Simple Macro for Listing Driving Predecessor(s) in MS Project

The Drivers macro reads and copies the ID of each task’s driving predecessors into a custom text field for the task.

One of the missing features for anyone coming to MSP from Primavera’s planning tools is the little mark designating the driving predecessor(s) in the predecessors list for each activity.

MS Project 2010+ kind of addresses this with a feature called “Task Inspector” that opens a pane and displays some scheduling factors affecting the selected task.  One of the factors displayed is the “Predecessor Tasks:” table, which lists the predecessor(s) (if any) that limit the early start date of the selected task.  The driving predecessor is inserted as a link, so it is possible to jump backwards through the driving logic of the schedule.

Since I use BPC Logic Filter, I haven’t had much use for Task Inspector.  Still, it is occasionally useful to see a long list of predecessors and know immediately which ones are driving the selected task.  Here is a little macro to copy the IDs of the driving predecessors into the “Text2” field of each task.

Sub Drivers()

    Dim t As Task
    Dim td As TaskDependency
    Dim PredDr As String
    Dim i As Integer
    For Each t In ActiveProject.Tasks
        If Not t Is Nothing Then
            PredDr = ""
            i = 0
            For Each td In t.StartDriver.PredecessorDrivers
                i = i + 1
                If i = 1 Then
                    PredDr = PredDr & td.From.ID
                    PredDr = PredDr & "," & td.From.ID
                End If
            Next td
            t.Text2 = PredDr
        End If
    Next t

End Sub

The user can then insert the “Text2” column in any task view.  The image at the top of the post is a little schedule with the column inserted as shown and named “Driving Pred”.

The “Drivers” determination is done by MSP’s scheduling engine, and I have found it to be unreliable for driving predecessors that are not Finish-to-Start links.  (Problems with Driving Logic in Task Inspector and Task Paths – Microsoft Project 2010-2016)  Nevertheless, it’s better than nothing.  Obviously, the macro needs to be re-run whenever the logic or task numbering changes….

If you are interested in a real logic trace of the driving path for the activity, then you’ll need a much more sophisticated macro (like this one) or a full-fledged Add-In like BPC Logic Filter – shown in this video.    As a side feature, BPC Logic Filter includes a task Logic Inspector that displays driving and non-driving relationships for any task.  Visit the BPC Logic Filter page to download a fully-functioning Trial version.


9 thoughts on “Simple Macro for Listing Driving Predecessor(s) in MS Project”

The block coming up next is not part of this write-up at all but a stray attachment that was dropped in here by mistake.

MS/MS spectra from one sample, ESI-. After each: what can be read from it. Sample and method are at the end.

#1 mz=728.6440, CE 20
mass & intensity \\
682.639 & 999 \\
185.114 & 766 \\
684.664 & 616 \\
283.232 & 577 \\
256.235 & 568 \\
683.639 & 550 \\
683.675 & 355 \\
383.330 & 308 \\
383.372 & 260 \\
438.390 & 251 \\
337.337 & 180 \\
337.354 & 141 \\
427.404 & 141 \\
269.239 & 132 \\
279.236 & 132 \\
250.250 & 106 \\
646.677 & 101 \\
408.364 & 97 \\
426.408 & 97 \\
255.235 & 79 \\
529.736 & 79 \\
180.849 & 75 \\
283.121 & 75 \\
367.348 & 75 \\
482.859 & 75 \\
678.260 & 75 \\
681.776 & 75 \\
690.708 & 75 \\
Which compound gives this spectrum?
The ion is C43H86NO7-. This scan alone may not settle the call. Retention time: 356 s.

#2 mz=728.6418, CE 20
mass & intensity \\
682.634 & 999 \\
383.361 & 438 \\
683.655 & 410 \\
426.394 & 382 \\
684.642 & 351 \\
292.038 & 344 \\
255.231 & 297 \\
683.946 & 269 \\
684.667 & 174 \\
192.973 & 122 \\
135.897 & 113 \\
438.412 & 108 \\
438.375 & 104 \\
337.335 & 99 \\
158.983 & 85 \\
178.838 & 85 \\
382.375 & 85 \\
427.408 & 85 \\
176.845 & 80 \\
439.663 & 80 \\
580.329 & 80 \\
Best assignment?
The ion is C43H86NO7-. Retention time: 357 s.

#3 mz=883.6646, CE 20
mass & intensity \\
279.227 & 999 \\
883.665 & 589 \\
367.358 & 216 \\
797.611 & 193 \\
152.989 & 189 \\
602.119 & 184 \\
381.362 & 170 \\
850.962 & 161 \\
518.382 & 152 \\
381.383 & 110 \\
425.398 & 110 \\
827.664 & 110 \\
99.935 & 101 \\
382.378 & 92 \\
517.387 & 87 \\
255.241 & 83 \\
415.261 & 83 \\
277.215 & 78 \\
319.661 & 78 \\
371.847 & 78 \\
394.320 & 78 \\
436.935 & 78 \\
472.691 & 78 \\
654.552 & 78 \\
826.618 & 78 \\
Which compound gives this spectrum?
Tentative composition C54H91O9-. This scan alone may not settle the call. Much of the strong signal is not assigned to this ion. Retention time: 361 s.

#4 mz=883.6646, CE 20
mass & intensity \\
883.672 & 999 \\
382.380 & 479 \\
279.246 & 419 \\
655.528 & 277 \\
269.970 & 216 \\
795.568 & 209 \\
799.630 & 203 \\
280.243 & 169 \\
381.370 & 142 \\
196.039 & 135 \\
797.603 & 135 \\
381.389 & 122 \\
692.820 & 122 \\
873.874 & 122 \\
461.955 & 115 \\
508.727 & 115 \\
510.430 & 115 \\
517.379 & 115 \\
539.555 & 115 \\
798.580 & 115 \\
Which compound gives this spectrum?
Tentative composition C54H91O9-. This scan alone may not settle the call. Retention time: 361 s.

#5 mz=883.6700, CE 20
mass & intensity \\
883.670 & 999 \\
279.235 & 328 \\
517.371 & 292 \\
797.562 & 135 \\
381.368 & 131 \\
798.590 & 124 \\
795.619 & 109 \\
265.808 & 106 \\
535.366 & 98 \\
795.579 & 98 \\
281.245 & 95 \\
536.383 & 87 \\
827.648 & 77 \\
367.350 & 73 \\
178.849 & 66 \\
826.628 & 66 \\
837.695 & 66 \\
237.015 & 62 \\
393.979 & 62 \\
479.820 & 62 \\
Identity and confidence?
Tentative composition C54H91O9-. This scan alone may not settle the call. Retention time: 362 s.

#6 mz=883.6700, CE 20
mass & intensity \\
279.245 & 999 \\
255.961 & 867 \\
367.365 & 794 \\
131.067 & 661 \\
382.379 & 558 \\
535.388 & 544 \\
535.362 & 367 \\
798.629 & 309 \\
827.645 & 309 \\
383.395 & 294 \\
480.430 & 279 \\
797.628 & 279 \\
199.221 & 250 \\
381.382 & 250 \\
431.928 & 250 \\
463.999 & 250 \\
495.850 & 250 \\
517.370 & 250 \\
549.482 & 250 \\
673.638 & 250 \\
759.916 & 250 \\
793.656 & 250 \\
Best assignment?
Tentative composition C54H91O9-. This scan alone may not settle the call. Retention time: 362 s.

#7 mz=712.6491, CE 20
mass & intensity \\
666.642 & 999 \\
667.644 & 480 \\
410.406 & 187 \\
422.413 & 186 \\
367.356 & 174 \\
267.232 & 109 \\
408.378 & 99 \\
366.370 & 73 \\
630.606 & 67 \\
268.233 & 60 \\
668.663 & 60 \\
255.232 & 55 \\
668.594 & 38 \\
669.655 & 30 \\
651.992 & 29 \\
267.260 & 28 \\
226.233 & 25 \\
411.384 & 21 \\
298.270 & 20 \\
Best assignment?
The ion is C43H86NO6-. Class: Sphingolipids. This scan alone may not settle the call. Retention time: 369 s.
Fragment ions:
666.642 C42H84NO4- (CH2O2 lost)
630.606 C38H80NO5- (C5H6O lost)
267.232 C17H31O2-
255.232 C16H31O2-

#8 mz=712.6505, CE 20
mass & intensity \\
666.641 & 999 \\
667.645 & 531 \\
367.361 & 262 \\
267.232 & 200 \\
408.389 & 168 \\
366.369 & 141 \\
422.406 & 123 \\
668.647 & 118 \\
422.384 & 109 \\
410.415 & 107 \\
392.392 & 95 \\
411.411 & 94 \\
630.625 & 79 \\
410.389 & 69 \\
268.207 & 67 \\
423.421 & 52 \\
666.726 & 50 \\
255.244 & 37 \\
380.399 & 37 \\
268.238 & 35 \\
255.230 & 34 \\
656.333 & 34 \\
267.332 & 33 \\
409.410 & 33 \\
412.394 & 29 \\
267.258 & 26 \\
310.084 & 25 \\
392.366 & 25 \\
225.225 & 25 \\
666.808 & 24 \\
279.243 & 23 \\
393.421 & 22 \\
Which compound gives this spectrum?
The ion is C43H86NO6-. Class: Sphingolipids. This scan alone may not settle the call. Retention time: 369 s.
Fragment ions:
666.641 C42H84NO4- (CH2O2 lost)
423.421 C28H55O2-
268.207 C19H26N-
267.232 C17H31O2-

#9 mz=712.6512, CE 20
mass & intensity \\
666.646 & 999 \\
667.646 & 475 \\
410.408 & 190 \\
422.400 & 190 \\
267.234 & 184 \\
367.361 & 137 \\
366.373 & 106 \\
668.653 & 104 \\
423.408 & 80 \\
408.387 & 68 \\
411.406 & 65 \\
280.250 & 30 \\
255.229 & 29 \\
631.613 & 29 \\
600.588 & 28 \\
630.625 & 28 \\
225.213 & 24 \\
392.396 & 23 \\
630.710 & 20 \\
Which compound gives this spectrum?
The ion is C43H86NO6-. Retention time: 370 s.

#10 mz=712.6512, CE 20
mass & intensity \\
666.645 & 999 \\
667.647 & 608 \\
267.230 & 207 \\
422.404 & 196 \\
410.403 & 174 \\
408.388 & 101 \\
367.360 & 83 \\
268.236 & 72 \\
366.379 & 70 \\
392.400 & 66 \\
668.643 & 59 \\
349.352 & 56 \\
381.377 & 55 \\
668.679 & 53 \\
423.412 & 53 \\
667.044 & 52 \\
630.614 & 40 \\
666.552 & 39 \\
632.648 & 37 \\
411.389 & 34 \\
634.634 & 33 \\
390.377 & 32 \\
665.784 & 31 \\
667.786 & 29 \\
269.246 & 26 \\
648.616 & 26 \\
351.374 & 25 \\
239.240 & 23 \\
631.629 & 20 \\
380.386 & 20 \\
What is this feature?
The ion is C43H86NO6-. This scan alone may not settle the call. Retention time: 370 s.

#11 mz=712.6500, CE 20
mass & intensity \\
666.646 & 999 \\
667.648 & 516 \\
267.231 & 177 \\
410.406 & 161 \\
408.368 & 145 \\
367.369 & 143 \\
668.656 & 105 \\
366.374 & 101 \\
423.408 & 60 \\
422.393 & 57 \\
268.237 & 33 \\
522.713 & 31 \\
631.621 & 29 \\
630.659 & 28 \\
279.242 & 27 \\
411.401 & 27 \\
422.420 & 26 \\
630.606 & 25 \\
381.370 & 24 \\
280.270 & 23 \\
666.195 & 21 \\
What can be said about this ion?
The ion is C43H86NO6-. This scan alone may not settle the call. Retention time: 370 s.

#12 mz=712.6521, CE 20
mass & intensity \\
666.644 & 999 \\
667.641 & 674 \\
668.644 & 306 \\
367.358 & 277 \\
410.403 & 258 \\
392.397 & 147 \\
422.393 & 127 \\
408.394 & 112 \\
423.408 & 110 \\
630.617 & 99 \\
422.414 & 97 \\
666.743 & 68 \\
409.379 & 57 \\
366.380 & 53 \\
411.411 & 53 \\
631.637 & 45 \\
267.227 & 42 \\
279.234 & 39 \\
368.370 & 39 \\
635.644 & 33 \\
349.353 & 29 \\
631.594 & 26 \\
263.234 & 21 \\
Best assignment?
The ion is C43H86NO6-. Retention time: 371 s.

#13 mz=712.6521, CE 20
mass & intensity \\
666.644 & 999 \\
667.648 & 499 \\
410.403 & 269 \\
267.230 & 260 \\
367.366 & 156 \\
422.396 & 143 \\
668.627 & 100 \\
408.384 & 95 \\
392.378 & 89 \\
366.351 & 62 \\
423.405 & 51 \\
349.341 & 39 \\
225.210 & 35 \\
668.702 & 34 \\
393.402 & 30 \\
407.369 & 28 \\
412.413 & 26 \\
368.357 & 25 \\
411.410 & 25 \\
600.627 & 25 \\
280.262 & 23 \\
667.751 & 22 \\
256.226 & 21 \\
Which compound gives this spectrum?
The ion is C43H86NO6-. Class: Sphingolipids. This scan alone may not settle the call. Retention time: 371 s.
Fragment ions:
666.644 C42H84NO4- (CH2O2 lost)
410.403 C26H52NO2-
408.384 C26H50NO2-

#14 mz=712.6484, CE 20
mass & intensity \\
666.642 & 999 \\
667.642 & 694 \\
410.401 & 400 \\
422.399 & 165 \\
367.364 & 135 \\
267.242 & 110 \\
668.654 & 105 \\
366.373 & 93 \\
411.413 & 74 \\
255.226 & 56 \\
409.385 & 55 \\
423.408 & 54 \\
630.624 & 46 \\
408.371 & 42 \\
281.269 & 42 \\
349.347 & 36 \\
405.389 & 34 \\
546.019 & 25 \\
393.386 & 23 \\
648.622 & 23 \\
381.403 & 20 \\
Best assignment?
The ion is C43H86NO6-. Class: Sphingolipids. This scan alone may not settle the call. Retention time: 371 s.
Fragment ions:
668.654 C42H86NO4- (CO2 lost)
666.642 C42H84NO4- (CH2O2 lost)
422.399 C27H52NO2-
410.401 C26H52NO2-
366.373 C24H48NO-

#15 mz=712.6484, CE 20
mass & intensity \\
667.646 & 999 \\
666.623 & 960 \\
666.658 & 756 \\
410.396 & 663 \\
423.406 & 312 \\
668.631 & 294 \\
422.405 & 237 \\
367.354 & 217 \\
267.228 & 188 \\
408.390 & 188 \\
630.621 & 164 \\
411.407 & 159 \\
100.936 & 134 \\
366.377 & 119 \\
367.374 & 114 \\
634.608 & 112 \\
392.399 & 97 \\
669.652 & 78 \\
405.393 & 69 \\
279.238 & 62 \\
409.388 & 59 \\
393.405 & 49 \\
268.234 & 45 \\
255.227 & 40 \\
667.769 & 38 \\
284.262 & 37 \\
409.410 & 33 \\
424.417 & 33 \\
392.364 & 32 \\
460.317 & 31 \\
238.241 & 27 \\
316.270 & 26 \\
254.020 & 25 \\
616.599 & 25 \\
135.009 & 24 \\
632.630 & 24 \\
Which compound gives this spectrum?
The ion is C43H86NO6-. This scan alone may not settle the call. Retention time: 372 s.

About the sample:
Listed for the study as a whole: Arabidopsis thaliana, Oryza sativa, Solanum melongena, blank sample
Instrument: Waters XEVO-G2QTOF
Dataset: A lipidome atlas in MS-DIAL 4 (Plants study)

1. Thanks a lot for the predecessors macro. – But:
    – when a task has more than one pred. it’s just listing the first
    e.g. 1 -> 2;4 -> 3 Listed is only 2 and 3.

    Tasks without a predecessor aren’t listed.
    E.g. Sequence is: 1 -> 2 -> 3 Listed are only 2 and 3. #1 has no pred. but is important for the list. How to display it?

    1. Eckard,
      I’m afraid you may be misunderstanding the purpose of this macro. Please read the article. In short, the custom text field for each task will list only the driving-flagged immediate predecessor(s) of that task. Your examples imply a different expectation.

  2. Thank-you so much for providing this and the more sophisticated Task Path Filter macro.

    I am trying to present Driving Information to a non-scheduling, inexperienced PM group in a WBS format (using the WBS view in WBS Schedule Pro). Showing networks and Gantt views, I think would make their collective heads hurt. I am using focused views of only their portion of the WBS but the Driving Predecessor ID may be in alternate leg and not shown in the focused display. A pure numerical ID is not useful if they can’t see what it means.

    Would you please re-write this macro to write out both the Driving ID and Driving Task name? I know that Text fields are capped at 255 characters so Task Names may need to be truncated if they are excessive.

    Thanks in advance

  3. RK,
    You could edit the macro yourself by changing
    td.From.ID & ” ” & td.From.Name
    each place it occurs.

    1. Thank you Tom.

      My VBA skills are sorely lacking even though I guessed it would be something simple.


  4. Thanks to further help from Tom and some more careful typing by me, I was able to get the Macro doing what I wanted.

    Thanks again, Tom


  5. For PredecessorDrivers I noticed something off (in my results). Looking at Microsoft’s documentation it had this tidbit:
    “If TotalDetectedCount is greater than 5 then count is 0.”

    In those instances, greater than 5, I noticed that Microsoft also doesn’t bother to populate the TaskDependency array that you use here:
    “For Each td In”

    Am I alone in finding this to be troubling?


    1. Interesting…. I’ve confirmed this behavior goes back to Project 2016. I.e. if there are more than 5 direct predecessors that are equally driving, then the array to hold those predecessor relationships is not populated.

      Phil D,
      In general I don’t think this affects the schedule calculations (like dates and slack) at all, so I’m not especially bothered. The primary use case for the array seems to be Project’s Task Inspector pane: if there are 5 or fewer predecessor drivers, then the TI pane lists them with a direct-jump link to each. More than five and TI drops back to “This task is being driven by xxx predecessors.” (where xxx is the TotalDetectedCount). That’s probably a decision driven by display space. The TaskPath driving predecessors fields don’t seem to be similarly constrained.

      In logic driven schedules, tasks with more than five predecessors are uncommon; one with more than five predecessors that are equally driving is a rare bird indeed.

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